When a router has to forward a packet, it looks in its routing table to match as many bits as possible of the destination address to a route in its routing table.  This is known as longest match routing.

Once a match is found, the router forward the packet to the next hop defined by that routing entry.

Things get interesting when there are more than one route to a given destination network.  Depending on what routing protocol is used, each possible next hop path is going to have a "cost".  With distance vector protocols such as RIP, this cost is a simple count of the number of hops (i.e. if I go this way it is 5 hops, if I go that way it is 6 hops).  With link state protocols such as OSPF, the cost is a number related to the bandwidth of the link.  

Things get more interesting when a router is using multiple routing protocols that have different shortest path calculations (i.e. OSPF says go this way for that destination with a cost of X, and BGP says go that way for the same destination and the same cost of X).  This is considered a tie!  So what happens?

The bottom line is there has to be a tie breaker.  this tie breaker is called the Administrative Cost.  The administrative costs are used along side the normal metric in case of ties.  They are preprogrammed into IOS.  The lower the administrative metric the more preferred it is.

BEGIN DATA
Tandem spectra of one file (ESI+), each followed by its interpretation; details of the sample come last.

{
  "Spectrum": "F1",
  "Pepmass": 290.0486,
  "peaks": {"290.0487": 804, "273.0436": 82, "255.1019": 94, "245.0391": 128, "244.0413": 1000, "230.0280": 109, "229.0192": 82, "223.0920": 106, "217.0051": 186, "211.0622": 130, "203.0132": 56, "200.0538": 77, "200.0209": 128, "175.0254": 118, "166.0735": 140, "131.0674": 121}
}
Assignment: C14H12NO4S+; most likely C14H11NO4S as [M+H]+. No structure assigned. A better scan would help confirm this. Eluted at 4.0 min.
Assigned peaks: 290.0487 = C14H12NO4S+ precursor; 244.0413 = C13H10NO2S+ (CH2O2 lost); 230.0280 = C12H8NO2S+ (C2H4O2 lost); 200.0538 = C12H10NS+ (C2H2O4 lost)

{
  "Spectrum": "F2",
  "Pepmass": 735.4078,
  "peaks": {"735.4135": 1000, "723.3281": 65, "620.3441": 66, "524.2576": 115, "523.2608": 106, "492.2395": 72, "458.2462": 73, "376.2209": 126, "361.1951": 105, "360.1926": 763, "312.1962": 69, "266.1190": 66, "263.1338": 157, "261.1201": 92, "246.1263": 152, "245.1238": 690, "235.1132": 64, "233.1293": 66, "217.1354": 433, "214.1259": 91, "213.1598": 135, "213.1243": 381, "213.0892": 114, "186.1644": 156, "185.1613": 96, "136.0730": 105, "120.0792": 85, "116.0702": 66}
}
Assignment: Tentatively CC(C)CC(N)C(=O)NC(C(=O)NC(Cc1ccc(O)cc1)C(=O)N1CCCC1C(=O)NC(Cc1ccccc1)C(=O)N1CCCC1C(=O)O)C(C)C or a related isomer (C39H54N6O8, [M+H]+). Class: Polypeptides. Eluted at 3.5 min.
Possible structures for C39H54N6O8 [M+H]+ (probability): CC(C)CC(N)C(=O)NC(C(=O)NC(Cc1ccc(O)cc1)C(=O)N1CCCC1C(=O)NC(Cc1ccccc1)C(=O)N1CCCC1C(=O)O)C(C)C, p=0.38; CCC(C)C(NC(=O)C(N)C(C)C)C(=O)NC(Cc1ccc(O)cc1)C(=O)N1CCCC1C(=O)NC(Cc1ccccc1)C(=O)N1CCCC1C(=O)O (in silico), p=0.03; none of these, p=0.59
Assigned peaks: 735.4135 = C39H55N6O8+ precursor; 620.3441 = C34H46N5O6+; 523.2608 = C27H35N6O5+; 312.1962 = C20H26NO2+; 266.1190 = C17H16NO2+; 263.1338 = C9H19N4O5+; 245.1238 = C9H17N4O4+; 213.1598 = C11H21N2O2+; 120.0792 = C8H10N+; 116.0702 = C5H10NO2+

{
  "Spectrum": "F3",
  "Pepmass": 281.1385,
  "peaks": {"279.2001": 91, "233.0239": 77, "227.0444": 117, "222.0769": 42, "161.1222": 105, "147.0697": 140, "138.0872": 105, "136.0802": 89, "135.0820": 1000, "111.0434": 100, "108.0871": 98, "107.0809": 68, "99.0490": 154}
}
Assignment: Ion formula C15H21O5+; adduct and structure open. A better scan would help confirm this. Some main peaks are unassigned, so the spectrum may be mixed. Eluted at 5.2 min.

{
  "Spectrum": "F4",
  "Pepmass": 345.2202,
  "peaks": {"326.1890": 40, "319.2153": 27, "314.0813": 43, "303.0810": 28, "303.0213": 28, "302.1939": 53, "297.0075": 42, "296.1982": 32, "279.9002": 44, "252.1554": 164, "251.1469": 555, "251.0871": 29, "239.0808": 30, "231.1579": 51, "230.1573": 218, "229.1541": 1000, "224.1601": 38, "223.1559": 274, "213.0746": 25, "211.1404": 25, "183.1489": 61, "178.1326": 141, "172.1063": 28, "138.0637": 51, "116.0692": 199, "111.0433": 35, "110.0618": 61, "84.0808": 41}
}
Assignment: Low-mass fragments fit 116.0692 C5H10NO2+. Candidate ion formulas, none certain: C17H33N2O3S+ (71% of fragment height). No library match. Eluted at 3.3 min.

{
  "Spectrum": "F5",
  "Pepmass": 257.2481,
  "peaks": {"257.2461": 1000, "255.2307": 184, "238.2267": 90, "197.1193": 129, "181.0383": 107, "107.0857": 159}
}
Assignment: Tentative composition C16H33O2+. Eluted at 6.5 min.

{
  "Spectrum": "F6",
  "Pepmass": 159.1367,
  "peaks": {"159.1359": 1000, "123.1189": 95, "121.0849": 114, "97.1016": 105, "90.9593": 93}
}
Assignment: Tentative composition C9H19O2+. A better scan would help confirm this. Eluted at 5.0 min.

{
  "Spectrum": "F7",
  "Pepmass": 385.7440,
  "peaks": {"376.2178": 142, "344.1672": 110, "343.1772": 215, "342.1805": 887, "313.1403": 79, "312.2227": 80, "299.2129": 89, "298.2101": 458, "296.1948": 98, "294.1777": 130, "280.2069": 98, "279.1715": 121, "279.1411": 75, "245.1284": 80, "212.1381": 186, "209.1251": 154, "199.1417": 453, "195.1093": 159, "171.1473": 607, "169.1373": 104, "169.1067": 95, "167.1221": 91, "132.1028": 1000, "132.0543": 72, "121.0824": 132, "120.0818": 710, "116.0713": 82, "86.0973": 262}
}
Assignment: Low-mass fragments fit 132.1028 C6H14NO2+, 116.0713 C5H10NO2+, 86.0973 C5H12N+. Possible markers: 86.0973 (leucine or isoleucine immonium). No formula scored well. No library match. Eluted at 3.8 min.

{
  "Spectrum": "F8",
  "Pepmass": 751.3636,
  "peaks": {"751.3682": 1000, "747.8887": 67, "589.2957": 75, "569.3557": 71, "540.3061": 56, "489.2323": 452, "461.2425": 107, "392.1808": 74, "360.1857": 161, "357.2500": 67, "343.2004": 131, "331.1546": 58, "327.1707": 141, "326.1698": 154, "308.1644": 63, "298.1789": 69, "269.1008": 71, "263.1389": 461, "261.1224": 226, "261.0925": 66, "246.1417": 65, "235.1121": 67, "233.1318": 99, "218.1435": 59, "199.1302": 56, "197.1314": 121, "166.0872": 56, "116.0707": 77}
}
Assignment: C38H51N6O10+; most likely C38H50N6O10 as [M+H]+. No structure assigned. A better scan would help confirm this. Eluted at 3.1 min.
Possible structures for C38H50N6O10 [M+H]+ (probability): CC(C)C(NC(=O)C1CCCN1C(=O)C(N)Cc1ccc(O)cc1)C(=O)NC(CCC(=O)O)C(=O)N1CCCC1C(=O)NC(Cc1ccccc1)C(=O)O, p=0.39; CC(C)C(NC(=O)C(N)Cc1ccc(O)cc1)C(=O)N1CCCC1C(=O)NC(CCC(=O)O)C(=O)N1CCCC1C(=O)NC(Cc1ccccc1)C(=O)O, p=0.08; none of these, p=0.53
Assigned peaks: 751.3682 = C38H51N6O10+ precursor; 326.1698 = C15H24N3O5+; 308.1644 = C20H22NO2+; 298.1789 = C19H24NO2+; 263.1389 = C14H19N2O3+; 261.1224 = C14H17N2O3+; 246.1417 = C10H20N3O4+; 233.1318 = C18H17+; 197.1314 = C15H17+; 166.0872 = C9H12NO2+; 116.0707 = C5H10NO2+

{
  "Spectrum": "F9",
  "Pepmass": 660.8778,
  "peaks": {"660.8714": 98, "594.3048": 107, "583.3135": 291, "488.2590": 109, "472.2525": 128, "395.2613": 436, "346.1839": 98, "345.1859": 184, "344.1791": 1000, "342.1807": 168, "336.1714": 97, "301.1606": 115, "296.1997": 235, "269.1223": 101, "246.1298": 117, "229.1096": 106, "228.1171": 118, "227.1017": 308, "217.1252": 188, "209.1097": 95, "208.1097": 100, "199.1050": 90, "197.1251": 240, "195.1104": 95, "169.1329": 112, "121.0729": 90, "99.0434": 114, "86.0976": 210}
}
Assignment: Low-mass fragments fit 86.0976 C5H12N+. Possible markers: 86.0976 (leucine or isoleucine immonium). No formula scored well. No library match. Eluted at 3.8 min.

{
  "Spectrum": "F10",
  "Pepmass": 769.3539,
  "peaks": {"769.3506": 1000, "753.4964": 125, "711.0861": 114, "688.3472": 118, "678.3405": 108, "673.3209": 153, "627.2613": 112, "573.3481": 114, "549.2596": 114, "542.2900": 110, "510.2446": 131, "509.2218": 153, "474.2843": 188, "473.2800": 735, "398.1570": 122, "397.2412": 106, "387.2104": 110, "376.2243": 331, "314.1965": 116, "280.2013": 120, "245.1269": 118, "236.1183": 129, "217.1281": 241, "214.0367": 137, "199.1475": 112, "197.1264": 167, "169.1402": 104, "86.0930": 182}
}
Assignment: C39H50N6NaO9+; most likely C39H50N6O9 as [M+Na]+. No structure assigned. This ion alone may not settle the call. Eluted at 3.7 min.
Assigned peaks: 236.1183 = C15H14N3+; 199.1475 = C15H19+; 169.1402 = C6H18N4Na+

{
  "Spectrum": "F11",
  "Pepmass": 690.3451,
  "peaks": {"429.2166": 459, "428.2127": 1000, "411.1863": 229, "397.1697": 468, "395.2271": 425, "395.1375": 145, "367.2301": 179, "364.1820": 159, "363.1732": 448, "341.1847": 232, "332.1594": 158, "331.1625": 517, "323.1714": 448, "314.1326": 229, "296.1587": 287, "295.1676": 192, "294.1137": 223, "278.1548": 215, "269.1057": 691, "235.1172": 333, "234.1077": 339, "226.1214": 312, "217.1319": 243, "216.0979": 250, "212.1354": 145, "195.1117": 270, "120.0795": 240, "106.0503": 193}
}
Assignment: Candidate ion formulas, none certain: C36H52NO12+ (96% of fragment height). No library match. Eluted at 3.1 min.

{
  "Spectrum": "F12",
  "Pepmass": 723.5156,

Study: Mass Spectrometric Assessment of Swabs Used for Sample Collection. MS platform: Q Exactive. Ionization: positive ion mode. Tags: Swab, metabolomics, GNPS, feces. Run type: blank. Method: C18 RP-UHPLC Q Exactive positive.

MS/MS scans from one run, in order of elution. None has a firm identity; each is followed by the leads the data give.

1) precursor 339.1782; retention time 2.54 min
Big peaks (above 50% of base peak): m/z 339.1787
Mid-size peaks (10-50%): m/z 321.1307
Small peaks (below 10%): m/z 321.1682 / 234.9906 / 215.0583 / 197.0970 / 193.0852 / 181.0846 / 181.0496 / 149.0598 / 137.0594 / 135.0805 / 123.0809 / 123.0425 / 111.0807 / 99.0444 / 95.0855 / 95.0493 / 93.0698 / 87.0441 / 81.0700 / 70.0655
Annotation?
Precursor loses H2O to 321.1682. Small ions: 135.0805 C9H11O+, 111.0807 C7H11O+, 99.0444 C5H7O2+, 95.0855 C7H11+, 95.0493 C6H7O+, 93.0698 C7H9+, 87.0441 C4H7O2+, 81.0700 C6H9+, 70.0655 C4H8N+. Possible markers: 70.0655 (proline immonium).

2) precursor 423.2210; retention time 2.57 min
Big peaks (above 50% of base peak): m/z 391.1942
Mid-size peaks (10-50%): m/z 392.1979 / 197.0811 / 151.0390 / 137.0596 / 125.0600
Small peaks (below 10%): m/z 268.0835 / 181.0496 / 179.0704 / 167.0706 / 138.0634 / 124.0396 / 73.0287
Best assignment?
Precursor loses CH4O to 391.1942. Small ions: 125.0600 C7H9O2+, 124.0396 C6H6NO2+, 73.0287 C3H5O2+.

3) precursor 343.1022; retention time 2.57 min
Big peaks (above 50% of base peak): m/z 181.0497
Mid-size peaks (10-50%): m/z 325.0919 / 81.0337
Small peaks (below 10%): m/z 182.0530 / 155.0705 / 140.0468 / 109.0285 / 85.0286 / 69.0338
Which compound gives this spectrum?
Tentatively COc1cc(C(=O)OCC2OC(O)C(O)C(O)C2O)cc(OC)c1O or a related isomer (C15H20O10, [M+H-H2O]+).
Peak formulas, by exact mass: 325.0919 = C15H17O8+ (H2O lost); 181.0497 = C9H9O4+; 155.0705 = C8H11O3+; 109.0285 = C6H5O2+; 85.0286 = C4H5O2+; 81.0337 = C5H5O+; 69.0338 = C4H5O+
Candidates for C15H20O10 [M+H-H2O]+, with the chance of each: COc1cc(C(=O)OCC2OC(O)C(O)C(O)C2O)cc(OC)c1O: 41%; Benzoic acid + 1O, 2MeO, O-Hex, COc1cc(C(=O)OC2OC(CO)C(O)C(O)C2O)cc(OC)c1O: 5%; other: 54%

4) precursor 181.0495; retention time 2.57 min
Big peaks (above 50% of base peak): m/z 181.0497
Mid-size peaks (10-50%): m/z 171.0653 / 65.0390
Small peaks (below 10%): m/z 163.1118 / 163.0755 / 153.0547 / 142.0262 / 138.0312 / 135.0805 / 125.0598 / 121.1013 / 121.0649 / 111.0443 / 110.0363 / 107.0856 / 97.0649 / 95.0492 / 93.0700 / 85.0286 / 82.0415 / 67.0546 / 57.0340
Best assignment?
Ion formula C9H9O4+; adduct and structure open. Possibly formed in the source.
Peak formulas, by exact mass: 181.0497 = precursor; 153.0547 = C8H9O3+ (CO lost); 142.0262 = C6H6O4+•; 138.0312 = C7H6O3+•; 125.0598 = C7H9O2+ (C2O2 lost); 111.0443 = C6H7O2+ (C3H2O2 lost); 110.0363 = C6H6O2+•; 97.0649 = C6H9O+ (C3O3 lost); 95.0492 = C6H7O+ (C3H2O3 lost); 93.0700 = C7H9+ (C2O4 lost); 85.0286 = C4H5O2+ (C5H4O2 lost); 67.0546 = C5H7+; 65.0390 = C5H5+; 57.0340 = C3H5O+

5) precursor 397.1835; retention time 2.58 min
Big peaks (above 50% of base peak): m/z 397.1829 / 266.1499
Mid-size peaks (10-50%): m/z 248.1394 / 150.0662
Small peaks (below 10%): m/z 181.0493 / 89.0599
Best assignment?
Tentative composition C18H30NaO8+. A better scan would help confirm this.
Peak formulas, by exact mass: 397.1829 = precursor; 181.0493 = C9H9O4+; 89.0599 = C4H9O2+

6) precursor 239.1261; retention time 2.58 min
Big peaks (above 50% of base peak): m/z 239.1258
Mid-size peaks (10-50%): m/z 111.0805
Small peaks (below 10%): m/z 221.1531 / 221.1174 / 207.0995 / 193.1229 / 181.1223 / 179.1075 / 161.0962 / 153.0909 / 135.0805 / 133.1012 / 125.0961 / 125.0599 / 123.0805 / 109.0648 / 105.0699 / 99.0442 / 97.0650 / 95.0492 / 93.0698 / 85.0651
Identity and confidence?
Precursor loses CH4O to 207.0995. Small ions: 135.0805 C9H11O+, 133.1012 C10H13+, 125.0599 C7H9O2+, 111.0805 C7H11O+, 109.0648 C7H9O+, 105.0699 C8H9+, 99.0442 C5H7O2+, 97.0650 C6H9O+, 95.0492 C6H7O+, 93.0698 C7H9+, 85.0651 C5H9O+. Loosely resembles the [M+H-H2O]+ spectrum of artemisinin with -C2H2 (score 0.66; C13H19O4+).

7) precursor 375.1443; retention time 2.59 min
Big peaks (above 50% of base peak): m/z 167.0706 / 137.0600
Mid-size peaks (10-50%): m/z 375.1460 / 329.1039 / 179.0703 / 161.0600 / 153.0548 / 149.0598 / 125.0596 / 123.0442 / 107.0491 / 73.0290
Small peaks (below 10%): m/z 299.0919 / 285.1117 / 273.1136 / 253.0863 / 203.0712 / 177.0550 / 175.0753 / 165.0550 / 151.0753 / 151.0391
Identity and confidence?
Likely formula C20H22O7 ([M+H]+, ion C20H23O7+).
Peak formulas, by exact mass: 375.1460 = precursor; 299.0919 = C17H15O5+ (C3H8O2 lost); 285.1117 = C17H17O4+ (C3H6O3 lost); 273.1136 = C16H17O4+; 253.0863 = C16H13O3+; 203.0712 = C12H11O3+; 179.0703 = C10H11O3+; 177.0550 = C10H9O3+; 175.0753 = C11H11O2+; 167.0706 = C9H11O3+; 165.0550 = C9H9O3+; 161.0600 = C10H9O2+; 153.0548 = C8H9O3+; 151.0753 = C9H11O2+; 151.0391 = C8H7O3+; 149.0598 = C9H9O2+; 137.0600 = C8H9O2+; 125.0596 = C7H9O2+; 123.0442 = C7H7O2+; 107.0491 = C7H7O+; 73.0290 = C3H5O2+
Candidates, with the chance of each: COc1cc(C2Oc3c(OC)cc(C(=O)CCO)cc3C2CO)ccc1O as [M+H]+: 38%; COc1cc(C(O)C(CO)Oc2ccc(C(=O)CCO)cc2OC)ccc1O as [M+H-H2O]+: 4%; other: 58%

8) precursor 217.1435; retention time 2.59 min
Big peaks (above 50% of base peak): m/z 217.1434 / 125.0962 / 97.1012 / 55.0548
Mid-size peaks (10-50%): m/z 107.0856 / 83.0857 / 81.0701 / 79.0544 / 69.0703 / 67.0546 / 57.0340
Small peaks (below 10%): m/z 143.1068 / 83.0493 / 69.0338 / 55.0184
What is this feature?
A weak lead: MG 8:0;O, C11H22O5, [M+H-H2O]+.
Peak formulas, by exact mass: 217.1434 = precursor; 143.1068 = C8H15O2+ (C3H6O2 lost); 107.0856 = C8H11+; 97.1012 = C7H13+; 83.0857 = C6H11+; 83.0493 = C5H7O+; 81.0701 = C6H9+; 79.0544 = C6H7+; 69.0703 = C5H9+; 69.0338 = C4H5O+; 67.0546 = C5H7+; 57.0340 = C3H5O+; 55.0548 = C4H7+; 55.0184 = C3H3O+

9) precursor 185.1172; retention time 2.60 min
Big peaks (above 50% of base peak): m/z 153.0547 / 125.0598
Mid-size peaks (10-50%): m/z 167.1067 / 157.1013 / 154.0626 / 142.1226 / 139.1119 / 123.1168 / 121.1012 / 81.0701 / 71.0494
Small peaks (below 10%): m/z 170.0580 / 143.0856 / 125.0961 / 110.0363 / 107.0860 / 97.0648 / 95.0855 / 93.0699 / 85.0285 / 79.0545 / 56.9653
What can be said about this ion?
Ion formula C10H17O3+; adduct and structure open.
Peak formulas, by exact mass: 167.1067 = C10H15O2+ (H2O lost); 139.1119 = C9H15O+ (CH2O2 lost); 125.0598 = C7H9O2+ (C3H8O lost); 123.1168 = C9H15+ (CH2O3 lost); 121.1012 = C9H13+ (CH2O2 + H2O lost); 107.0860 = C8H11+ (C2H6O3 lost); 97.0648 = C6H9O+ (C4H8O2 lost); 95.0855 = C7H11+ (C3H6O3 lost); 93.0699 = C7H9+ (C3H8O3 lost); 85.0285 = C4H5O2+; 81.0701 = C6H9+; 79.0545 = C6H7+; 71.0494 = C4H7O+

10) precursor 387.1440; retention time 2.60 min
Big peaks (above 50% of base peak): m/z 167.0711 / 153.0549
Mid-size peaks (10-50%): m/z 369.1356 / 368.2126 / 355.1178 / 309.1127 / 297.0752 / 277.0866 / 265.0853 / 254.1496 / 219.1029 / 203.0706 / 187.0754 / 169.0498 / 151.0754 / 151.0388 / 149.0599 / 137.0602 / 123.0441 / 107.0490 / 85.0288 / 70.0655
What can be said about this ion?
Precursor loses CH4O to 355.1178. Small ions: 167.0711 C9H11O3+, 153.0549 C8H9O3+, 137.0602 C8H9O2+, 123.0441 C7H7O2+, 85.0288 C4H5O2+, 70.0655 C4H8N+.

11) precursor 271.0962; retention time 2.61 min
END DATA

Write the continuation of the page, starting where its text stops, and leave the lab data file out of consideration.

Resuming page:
Here are the default administrative distances:

IP Route Administrative Distance
Directly connected interface 0
Static route using connected interface 0
Static route using IP address 1
EIGRP summary route 5
External BGP route 20
Internal EIGRP route 90
IGRP route 100
OSPF route 110
IS-IS route 115
RIP route 120
EGP route 140
External EIGRP route 170
Internal BGP route 200
Route of unknown origin 255

 

If the administrative distance is 255, the router does not believe the source of that route and does not install the route in the routing table.

Using the example mentioned above where both BGP and OSPF have a "tie", you can see above that due to the administrative costs, the BGP route will be preferred, breaking the tie.

You can override the administrative distances by adding the 'distance' command under the protocol:

CellRouter(config)#router ospf 1
CellRouter(config)#distance 85

An often confusing issue (even wrong on the Cisco chat boards) is confusing Administrative Distance with Cost.  For example, Cost of a route can be configured using ip route command:

ip route 154.4.55.0 255.255.255.0 195.23.55.1 85 (where 85 is the cost)

This is NOT the administrative distance.  Statis routes such as the ip route above always have an administrative distance of 1.

We hope that iron's out the explanation of Administraive Distance.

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